On July 11, 2012, a U.S. District Court judge in New York refused to grant a preliminary injunction to a group of broadcasters and content owners who are seeking to stop Aereo from providing its subscribers with access to copyrighted content over the Internet. The plaintiffs allege that Aereo, which has not obtained a license to distribute the broadcast signals is infringing plaintiffs’ copyrights. While a preliminary injunction is an “extraordinary” remedy, requiring the moving party to present both a strong case under the applicable law and compelling equitable arguments, in this case the primary grounds upon which the Judge issued her decision was her determination that the plaintiffs are unlikely to succeed on the merits of their copyright infringement claim.
In reaching this conclusion, the District Court relied heavily on the Second Circuit’s 2008 Cablevision decision , which the court cited as controlling authority that favored Aereo’s legal position. A critical legal issue presented by both the Cablevision and Aero cases involve interpreting the “public performance” clause of the Copyright Act in the context of new technologies that facilitate delivery of television programming to consumers who increasingly want to watch TV whenever, wherever and however they choose.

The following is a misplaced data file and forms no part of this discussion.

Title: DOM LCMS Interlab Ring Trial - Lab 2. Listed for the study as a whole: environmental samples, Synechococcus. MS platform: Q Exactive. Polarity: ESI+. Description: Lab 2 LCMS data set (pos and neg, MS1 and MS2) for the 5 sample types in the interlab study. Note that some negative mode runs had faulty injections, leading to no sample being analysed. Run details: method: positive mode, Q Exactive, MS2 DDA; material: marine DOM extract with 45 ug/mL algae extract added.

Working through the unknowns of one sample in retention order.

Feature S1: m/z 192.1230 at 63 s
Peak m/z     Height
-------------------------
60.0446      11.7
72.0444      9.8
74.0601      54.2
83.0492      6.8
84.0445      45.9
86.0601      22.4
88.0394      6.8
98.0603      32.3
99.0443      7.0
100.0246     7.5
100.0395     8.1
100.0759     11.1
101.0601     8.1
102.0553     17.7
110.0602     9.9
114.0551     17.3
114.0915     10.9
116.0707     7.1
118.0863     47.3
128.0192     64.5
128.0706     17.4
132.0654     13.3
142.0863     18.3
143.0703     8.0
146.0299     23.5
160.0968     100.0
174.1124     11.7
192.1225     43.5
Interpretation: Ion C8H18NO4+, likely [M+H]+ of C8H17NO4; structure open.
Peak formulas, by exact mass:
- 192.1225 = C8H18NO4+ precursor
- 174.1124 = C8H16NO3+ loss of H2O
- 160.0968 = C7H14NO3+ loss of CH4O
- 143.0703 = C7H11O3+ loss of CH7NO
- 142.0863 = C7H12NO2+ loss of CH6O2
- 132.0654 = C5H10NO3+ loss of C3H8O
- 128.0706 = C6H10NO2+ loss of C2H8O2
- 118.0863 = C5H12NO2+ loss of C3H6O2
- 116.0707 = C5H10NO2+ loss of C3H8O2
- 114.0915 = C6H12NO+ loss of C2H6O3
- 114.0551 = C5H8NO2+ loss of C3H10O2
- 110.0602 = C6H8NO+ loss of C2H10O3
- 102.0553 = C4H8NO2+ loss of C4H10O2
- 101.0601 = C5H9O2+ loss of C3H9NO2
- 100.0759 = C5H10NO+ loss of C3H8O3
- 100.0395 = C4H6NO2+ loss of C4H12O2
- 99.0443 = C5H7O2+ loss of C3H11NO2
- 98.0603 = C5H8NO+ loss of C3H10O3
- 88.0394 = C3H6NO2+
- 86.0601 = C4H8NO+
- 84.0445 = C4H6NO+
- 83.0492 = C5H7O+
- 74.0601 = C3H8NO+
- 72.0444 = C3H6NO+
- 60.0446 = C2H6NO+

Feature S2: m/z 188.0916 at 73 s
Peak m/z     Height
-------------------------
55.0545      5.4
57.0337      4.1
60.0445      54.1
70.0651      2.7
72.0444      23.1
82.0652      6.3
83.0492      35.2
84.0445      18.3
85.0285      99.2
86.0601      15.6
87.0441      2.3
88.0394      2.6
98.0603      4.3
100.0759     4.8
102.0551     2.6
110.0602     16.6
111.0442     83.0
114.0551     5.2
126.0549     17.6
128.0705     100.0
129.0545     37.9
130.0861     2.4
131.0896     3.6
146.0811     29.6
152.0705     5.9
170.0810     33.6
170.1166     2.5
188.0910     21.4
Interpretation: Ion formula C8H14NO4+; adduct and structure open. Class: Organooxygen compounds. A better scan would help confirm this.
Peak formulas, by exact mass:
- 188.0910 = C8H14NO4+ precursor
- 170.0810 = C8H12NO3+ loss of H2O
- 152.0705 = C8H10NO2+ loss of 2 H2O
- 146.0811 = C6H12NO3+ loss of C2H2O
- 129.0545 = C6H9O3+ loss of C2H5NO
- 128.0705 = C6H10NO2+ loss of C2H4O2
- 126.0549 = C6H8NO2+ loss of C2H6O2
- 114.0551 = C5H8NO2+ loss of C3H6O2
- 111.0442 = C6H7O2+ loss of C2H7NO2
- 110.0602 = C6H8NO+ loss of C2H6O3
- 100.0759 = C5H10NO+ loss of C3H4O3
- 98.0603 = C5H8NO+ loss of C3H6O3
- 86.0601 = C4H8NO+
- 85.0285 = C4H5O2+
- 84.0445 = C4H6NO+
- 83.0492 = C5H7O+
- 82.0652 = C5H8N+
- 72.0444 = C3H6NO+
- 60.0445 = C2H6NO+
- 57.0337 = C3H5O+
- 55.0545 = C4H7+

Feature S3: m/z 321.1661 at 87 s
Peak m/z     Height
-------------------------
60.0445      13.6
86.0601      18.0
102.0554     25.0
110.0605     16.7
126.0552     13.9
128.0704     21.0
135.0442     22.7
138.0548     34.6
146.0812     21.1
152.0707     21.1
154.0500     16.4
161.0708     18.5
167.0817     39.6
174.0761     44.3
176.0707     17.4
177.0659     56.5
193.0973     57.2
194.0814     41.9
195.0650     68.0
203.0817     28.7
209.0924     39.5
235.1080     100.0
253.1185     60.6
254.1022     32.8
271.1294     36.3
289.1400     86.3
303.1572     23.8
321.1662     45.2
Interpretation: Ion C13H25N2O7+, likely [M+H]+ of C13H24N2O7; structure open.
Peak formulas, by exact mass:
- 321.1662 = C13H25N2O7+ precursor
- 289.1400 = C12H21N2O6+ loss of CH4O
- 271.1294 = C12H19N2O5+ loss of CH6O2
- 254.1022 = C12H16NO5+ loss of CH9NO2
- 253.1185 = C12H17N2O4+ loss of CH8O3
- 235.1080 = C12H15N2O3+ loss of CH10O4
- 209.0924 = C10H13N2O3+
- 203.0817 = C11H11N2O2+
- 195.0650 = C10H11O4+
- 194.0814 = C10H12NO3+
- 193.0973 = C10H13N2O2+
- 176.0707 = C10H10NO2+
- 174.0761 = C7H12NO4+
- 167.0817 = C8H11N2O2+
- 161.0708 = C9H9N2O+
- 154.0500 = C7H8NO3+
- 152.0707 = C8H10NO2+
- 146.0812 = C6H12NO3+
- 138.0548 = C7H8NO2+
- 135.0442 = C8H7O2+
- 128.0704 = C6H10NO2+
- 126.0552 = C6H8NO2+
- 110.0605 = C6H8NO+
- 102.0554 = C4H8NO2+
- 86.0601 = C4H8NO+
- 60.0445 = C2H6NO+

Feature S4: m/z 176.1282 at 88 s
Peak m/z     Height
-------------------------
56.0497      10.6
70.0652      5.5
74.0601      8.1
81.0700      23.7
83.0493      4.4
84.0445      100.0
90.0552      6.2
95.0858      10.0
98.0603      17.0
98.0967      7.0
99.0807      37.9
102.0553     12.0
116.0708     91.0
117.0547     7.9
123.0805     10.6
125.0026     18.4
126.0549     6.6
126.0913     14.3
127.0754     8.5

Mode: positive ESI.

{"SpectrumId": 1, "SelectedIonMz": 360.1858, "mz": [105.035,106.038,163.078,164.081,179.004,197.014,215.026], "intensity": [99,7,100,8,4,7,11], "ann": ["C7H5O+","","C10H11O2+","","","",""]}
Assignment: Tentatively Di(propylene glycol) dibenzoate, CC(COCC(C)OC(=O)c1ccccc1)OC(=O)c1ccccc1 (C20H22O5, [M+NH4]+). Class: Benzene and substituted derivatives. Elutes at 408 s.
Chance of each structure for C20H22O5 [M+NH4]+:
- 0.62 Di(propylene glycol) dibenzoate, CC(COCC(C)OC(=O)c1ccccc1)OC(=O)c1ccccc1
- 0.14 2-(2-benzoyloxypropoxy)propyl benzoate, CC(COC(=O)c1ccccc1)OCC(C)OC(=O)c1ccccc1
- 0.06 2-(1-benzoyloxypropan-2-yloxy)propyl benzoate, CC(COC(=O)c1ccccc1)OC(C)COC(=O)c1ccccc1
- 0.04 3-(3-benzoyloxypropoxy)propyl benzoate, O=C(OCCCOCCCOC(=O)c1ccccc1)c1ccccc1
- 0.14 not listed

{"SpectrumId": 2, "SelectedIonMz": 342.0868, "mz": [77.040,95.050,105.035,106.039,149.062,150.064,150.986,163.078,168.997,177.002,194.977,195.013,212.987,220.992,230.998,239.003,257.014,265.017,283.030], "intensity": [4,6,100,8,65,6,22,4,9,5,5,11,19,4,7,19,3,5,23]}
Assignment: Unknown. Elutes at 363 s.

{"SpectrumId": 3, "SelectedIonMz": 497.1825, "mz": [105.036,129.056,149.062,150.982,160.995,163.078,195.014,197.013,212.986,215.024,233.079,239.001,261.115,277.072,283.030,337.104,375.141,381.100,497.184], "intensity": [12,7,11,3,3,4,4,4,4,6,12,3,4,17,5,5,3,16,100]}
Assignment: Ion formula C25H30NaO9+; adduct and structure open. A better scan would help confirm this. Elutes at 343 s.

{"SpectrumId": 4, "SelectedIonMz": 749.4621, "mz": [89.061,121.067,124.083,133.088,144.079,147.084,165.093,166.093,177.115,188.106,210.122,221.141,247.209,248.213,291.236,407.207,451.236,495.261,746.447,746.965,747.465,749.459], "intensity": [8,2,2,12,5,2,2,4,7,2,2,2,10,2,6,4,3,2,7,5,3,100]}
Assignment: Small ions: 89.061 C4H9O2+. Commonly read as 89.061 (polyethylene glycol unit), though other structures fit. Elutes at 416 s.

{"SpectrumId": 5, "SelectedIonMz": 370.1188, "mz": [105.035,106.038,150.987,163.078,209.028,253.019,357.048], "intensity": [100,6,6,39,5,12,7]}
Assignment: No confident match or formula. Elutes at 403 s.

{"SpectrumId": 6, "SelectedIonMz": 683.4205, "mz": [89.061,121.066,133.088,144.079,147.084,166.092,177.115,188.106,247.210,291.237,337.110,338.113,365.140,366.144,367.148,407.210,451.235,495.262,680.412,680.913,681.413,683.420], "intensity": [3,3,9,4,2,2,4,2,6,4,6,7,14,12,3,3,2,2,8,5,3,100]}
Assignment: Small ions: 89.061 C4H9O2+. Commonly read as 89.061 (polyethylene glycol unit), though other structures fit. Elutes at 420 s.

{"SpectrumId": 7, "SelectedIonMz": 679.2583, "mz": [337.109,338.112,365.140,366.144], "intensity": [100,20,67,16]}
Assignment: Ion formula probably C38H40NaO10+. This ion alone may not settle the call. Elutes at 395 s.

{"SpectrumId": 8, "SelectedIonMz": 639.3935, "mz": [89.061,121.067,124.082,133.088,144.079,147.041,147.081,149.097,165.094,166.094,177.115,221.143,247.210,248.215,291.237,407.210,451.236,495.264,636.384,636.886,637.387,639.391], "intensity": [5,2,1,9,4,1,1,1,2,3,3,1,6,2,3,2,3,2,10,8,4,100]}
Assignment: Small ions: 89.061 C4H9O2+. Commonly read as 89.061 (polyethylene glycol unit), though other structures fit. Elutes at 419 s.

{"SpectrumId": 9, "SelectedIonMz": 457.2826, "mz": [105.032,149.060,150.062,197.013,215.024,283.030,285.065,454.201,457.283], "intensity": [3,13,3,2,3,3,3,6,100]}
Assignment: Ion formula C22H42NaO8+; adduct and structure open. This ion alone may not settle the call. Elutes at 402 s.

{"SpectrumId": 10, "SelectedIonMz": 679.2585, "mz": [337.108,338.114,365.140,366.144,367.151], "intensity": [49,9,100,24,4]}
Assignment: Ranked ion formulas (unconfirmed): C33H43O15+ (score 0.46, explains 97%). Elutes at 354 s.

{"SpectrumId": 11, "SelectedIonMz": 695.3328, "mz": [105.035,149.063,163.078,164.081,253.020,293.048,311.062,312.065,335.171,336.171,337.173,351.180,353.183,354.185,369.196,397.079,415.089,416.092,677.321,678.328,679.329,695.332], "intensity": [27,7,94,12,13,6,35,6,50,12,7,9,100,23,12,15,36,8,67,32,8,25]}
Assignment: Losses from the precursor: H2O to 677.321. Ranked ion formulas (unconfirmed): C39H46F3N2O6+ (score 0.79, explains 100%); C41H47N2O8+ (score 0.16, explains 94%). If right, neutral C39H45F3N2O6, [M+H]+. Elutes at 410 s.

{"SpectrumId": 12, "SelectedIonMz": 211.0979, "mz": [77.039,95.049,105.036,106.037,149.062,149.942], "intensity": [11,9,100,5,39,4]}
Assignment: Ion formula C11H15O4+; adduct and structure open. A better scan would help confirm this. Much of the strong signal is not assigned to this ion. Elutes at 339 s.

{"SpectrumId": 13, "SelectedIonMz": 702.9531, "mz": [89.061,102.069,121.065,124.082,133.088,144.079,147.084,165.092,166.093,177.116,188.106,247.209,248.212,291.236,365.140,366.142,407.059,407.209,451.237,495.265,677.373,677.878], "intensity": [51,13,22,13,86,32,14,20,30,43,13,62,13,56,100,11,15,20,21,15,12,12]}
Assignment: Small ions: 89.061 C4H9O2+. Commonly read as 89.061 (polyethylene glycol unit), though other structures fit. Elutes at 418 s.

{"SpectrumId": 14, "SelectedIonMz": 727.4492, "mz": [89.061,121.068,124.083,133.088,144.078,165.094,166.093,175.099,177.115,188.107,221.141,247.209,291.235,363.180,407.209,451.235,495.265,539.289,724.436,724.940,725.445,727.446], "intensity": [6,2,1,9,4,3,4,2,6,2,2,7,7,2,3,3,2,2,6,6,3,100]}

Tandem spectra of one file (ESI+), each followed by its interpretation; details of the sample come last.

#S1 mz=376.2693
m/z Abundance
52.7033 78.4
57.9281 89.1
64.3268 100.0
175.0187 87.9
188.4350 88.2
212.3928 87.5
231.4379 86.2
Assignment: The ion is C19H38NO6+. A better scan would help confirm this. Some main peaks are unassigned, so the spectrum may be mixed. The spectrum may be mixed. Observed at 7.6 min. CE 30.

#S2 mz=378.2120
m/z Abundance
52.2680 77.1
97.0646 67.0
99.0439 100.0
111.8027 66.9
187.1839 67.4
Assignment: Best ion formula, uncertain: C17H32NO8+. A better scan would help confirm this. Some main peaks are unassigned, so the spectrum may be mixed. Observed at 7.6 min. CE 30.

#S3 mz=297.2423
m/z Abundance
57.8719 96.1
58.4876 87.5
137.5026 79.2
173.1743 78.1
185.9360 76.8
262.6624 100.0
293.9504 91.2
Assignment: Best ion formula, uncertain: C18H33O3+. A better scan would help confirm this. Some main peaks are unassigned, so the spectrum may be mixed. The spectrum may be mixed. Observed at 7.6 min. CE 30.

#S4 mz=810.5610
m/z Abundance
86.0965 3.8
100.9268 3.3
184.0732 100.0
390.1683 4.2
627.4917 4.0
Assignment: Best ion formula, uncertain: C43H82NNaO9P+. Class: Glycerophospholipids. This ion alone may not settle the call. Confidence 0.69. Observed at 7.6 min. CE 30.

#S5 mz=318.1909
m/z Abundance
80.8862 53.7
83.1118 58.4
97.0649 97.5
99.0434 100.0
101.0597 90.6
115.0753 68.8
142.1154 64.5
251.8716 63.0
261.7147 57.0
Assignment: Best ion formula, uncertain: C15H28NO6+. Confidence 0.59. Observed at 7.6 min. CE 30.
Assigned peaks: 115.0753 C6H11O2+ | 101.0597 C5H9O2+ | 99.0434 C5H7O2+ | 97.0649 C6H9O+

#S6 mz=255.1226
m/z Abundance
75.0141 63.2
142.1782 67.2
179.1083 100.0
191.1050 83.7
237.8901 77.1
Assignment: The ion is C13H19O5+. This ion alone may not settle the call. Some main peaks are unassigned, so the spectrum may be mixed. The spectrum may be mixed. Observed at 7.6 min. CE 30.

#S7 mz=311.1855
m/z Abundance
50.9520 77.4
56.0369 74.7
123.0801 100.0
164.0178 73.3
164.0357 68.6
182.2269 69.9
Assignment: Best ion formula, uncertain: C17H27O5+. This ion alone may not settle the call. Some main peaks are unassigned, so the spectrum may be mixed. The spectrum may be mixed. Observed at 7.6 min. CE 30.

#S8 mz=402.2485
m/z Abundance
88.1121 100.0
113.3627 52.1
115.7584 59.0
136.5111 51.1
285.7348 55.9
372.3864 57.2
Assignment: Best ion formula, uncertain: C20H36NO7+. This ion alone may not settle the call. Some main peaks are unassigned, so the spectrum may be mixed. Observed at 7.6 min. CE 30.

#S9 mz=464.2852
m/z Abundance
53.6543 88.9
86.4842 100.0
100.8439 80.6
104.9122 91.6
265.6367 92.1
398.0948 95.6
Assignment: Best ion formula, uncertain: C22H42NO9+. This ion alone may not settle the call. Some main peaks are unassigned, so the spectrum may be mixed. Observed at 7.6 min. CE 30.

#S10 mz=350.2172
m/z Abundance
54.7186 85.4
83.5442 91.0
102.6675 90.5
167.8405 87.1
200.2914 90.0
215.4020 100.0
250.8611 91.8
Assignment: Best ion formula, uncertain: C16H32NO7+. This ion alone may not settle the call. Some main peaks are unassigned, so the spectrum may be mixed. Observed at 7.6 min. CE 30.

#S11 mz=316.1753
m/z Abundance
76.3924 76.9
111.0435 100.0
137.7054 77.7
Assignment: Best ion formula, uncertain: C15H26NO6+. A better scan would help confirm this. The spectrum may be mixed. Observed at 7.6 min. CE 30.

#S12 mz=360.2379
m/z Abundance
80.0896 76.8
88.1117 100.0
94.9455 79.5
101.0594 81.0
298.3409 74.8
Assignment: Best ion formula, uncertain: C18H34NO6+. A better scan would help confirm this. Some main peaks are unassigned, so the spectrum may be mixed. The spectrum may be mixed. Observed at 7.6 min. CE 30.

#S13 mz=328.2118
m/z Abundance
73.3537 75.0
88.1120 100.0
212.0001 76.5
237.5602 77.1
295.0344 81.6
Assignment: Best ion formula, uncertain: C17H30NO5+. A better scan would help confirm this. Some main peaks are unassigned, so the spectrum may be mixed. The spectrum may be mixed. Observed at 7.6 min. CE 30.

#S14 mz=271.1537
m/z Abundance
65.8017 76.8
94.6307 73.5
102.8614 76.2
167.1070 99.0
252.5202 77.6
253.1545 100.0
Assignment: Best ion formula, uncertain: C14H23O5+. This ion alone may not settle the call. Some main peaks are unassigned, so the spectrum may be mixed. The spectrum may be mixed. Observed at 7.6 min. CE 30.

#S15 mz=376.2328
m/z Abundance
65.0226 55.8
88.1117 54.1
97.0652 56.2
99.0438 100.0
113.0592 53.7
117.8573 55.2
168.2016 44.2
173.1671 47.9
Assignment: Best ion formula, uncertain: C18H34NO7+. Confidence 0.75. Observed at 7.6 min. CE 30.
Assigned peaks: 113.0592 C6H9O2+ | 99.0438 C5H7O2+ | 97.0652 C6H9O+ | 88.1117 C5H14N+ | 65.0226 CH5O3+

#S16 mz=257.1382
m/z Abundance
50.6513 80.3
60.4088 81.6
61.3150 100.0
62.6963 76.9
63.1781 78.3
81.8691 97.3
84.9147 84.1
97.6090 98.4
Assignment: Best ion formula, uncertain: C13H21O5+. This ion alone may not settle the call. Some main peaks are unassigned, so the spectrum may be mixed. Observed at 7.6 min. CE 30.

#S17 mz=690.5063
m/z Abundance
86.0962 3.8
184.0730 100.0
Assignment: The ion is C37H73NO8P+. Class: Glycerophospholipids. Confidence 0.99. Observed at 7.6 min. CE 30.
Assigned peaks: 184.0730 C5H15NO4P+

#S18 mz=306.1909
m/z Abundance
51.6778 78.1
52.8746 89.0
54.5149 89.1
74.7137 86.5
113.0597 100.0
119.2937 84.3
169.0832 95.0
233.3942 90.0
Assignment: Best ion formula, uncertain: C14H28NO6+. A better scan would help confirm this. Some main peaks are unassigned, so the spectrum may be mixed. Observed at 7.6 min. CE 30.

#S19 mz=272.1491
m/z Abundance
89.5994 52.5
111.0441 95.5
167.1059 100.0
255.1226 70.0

The Court’s decision to deny the preliminary injunction has already been appealed to the Second Circuit, which will thus be given the opportunity to further consider some of the more challenging sections of the Copyright Act in the online environment. In Cablevision, the Second Circuit reversed a thoughtful district court opinion by Judge Chin (who was since elevated to the Second Circuit) that concluded that the Cablevision remote server (RS) DVR use did result in copyright infringement. So it is fair to say the standard for infringement is an evolving one, and the decision of the Second Circuit in the Aereo case could be of great significance, both from a legal and business perspective.